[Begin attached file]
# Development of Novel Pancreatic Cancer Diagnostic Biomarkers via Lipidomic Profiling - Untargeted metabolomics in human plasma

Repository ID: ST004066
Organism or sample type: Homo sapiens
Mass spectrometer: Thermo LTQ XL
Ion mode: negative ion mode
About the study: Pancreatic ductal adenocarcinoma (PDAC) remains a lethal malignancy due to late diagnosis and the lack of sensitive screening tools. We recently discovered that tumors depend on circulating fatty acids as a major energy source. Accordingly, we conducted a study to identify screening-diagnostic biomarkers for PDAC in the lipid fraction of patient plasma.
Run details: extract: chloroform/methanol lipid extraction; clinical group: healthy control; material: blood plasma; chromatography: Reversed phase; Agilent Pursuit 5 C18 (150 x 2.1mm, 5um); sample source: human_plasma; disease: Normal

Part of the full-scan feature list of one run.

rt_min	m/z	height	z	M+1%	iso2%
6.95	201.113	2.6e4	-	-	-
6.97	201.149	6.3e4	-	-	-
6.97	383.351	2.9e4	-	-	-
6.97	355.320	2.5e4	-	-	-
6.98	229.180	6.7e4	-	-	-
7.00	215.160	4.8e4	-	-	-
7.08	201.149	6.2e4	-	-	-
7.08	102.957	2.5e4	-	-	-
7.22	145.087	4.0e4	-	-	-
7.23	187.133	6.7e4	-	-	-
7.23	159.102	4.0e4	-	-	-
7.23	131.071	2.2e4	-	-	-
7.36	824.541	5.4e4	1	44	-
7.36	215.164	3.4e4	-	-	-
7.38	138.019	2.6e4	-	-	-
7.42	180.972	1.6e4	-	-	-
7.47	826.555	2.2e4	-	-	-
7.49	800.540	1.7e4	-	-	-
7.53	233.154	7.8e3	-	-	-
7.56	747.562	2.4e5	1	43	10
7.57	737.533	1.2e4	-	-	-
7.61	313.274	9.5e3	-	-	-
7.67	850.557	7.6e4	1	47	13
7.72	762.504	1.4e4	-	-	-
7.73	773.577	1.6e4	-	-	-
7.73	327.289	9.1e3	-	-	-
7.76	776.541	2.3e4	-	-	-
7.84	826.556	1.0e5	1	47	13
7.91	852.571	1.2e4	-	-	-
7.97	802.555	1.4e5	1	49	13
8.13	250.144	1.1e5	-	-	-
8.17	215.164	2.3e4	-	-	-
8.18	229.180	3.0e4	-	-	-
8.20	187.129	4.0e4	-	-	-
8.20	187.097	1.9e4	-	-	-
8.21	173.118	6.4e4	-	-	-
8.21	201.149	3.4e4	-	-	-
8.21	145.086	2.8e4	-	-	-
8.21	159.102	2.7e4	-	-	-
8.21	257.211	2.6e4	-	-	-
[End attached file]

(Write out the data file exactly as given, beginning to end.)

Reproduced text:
# Development of Novel Pancreatic Cancer Diagnostic Biomarkers via Lipidomic Profiling - Untargeted metabolomics in human plasma

Repository ID: ST004066
Organism or sample type: Homo sapiens
Mass spectrometer: Thermo LTQ XL
Ion mode: negative ion mode
About the study: Pancreatic ductal adenocarcinoma (PDAC) remains a lethal malignancy due to late diagnosis and the lack of sensitive screening tools. We recently discovered that tumors depend on circulating fatty acids as a major energy source. Accordingly, we conducted a study to identify screening-diagnostic biomarkers for PDAC in the lipid fraction of patient plasma.
Run details: extract: chloroform/methanol lipid extraction; clinical group: healthy control; material: blood plasma; chromatography: Reversed phase; Agilent Pursuit 5 C18 (150 x 2.1mm, 5um); sample source: human_plasma; disease: Normal

Part of the full-scan feature list of one run.

rt_min	m/z	height	z	M+1%	iso2%
6.95	201.113	2.6e4	-	-	-
6.97	201.149	6.3e4	-	-	-
6.97	383.351	2.9e4	-	-	-
6.97	355.320	2.5e4	-	-	-
6.98	229.180	6.7e4	-	-	-
7.00	215.160	4.8e4	-	-	-
7.08	201.149	6.2e4	-	-	-
7.08	102.957	2.5e4	-	-	-
7.22	145.087	4.0e4	-	-	-
7.23	187.133	6.7e4	-	-	-
7.23	159.102	4.0e4	-	-	-
7.23	131.071	2.2e4	-	-	-
7.36	824.541	5.4e4	1	44	-
7.36	215.164	3.4e4	-	-	-
7.38	138.019	2.6e4	-	-	-
7.42	180.972	1.6e4	-	-	-
7.47	826.555	2.2e4	-	-	-
7.49	800.540	1.7e4	-	-	-
7.53	233.154	7.8e3	-	-	-
7.56	747.562	2.4e5	1	43	10
7.57	737.533	1.2e4	-	-	-
7.61	313.274	9.5e3	-	-	-
7.67	850.557	7.6e4	1	47	13
7.72	762.504	1.4e4	-	-	-
7.73	773.577	1.6e4	-	-	-
7.73	327.289	9.1e3	-	-	-
7.76	776.541	2.3e4	-	-	-
7.84	826.556	1.0e5	1	47	13
7.91	852.571	1.2e4	-	-	-
7.97	802.555	1.4e5	1	49	13
8.13	250.144	1.1e5	-	-	-
8.17	215.164	2.3e4	-	-	-
8.18	229.180	3.0e4	-	-	-
8.20	187.129	4.0e4	-	-	-
8.20	187.097	1.9e4	-	-	-
8.21	173.118	6.4e4	-	-	-
8.21	201.149	3.4e4	-	-	-
8.21	145.086	2.8e4	-	-	-
8.21	159.102	2.7e4	-	-	-
8.21	257.211	2.6e4	-	-	-